Batting Average and Resistance Training Workouts
By Gene Coleman, Ed. D., RSCC*E
When I became the strength and conditioning coach for the Houston Astros in 1978, one of the primary concerns of the front office, manager, coaching staff, athletic trainer and some players was “will lifting weights cause muscular fatigue and have a negative effect on position players’ offensive performance” Since there was no research literature to review and no other strength and conditioning coaches in MLB to consult, the decision was made by the GM and manager that all resistance training workouts for position players (we called them weight lifting sessions back then) would be supervised and held after the game. Following home games, workouts were held in the weight room located adjacent to the home clubhouse in the Astrodome. After road games, workouts were held in a corner of the visiting clubhouse or an adjacent hallway using body weight movements. On trips to the two teams with weight rooms, Cincinnati and Philadelphia, workouts were held after games in the home weight rooms.
After consulting with colleagues at the University of Houston – Clear Lake and NASA, I designed a simple research project to determine if lifting weights after a game had a positive, negative or no effect on offensive performance in the next game. I recorded workouts both at home and on the road and kept a record of game-by-game performance (ABs and hits) for each position player. At the end of the year, I looked at the data for players who worked out after each game and totaled their number of ABs and hits in the next game. I also looked at data for players who did not workout after each game and totaled their number of ABs and hits in the next game. I then compared the offensive data in games following a workout with that in games not preceded by a workout to determine the effects of working out on offensive performance in the next game.
Table 1 compares the data in games following a workout to that in games not preceded by a workout. Figure 1 is a graphic display of the data in Table 1. Inspection of Table 1 indicates that players who worked out the night before a game the next day hit 17 points higher than those who did not workout the night before a game and 10 points higher than the team average. While these data could not be used to prove that working out the night before the next game will improve offensive performance, it was used to demonstrate to management and players that working out the night before the next game will not have a negative effect on performance in the following game.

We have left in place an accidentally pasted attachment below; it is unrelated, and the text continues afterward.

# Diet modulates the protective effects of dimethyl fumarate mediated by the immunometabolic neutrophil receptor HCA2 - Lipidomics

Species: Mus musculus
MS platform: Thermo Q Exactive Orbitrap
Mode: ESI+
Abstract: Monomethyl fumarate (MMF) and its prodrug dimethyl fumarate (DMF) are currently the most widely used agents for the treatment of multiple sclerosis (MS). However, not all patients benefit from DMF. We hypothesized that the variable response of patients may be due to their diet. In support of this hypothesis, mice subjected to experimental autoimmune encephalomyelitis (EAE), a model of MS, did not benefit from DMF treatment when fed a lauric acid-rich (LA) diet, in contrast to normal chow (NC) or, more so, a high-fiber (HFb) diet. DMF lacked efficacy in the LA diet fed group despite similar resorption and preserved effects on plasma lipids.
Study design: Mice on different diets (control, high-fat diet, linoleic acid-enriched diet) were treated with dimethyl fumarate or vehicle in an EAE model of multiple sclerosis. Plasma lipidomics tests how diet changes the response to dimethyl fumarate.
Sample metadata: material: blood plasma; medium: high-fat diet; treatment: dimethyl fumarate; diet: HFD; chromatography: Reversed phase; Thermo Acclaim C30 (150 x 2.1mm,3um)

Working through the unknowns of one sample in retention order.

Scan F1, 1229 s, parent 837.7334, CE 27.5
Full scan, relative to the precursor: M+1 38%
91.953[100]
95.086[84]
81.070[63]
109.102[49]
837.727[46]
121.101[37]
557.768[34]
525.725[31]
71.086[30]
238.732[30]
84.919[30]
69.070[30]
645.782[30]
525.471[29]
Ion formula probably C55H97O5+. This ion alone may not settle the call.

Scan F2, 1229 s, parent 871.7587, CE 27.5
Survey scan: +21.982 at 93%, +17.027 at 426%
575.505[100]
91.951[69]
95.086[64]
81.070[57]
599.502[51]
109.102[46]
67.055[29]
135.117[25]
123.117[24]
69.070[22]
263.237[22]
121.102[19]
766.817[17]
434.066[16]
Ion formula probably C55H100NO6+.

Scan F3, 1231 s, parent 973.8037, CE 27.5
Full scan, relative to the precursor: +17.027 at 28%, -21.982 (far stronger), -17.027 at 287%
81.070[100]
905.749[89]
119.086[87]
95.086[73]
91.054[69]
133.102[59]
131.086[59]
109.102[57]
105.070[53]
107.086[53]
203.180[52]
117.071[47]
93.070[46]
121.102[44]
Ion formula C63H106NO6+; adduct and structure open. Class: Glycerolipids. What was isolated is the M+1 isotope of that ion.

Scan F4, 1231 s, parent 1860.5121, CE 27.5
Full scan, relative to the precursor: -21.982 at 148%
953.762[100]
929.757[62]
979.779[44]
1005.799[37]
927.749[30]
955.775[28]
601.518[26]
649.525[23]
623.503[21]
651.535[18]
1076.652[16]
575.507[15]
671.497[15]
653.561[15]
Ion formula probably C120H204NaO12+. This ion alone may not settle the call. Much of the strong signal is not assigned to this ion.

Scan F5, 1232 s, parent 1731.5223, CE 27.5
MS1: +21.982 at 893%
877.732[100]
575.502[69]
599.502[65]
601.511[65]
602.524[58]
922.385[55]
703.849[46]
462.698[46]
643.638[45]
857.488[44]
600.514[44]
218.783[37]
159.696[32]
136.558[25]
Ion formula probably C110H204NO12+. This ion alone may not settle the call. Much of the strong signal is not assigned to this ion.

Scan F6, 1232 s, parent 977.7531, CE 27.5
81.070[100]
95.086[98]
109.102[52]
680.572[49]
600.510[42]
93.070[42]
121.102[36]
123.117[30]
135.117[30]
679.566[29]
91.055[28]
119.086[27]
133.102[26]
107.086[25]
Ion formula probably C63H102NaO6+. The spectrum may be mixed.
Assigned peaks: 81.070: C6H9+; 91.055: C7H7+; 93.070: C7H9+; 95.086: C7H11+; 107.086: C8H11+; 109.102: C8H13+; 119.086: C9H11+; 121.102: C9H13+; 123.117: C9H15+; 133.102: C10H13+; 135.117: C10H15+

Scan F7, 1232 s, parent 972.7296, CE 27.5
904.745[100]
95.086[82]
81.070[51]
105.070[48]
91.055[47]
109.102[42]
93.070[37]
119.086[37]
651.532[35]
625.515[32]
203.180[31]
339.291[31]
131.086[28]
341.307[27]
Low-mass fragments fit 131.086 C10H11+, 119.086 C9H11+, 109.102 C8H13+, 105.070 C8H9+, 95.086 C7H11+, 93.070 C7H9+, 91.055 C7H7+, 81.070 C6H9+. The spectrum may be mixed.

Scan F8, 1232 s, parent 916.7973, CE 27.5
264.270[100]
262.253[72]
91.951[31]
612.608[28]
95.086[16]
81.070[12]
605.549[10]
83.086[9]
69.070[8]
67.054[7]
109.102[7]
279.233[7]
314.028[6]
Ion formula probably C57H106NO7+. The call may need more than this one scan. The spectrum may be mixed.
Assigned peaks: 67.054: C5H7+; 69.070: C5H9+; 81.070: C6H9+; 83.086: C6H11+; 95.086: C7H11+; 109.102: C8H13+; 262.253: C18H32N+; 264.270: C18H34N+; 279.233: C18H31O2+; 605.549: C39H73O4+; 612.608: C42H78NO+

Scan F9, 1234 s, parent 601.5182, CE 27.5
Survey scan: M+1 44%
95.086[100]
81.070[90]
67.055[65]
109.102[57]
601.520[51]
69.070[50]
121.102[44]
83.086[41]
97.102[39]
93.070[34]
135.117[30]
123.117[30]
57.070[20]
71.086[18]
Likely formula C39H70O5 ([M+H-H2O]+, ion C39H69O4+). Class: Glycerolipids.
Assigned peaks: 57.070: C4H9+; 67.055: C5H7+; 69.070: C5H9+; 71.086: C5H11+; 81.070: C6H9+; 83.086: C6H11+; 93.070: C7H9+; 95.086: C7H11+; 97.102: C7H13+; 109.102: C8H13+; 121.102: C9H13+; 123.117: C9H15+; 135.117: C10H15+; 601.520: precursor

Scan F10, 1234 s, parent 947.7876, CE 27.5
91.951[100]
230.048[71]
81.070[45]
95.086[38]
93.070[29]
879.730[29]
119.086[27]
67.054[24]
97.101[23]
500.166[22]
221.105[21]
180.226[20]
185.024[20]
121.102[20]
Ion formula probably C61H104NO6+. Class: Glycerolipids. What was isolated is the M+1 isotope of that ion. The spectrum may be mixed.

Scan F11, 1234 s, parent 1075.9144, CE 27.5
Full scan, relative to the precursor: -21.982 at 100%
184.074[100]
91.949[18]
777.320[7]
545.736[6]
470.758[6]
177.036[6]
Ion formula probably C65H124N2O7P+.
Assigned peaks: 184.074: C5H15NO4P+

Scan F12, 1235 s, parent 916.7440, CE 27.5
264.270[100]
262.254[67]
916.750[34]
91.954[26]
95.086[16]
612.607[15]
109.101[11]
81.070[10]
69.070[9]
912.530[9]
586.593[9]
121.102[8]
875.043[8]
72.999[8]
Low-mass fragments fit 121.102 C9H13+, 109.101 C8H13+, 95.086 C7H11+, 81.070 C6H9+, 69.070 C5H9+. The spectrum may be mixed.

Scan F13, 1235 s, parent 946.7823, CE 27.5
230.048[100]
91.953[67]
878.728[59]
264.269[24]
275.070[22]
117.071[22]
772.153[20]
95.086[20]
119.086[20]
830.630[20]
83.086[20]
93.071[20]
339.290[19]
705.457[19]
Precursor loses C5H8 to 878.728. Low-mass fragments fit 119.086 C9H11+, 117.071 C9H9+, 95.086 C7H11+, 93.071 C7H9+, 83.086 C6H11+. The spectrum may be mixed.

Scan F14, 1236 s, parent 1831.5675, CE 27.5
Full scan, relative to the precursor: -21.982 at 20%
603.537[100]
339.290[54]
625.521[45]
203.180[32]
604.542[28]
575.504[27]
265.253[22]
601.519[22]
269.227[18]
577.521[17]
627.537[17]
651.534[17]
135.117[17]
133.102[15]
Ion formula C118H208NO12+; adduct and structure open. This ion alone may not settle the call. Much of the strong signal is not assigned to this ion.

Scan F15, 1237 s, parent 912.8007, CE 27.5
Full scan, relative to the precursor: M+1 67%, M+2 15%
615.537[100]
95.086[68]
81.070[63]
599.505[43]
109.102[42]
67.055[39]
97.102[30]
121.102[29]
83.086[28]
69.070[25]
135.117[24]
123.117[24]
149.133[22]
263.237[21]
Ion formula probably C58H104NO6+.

|Table 1. Offensive performance and workout status – 1978|
|No workout before||2258||560||.248||.056|
Because we played home games in-doors in an air conditioned facility and most teams did not have a visiting weight room, most of the Astros players continued to work out after games from 1978 to 2012 and similar data were recorded on a yearly basis. While the inclusion of year-by-year data is beyond the scope of this article, similar results were observed from year to year. That is, offensive performance based on batting average in games preceded by a workout was higher than in games that were not preceded by a workout (Table 2 and Figure 2) and working out the night before the next game did not have a negative effect on performance in the next game.
There were a lot of advances in strength and conditioning between 1978 and 2012 to include improvements in equipment design, training techniques, recovery methods, nutrition, etc. Other improvements included mandatory certified additions to strength and conditioning staffs of all teams and at all levels, home weight rooms in all MLB stadiums and visiting weight rooms in most MLB stadiums.
The purpose of this project was not to justify the resistance training program, but to objectively determine the effects of lifting weights during the season on offensive performance. This was the first project of its kind in MLB and the results along with the data collected during the following years helped ensure the buy-in of the players and management for future seasons to come.
|Table 2. Offensive performance and workout status – 1978 – 2012|
|No workout before||75,616||17,408||.230||.055|
Gene Coleman, Ed. D., RSCC-E, FACSM, was the Head S&C Coach for the Houston Astros from 1978-2012 and is currently a strength and conditioning consultant for the Texas Rangers and Professor Emeritus in the Exercise and Health Sciences Program at the University of Houston – Clear Lake.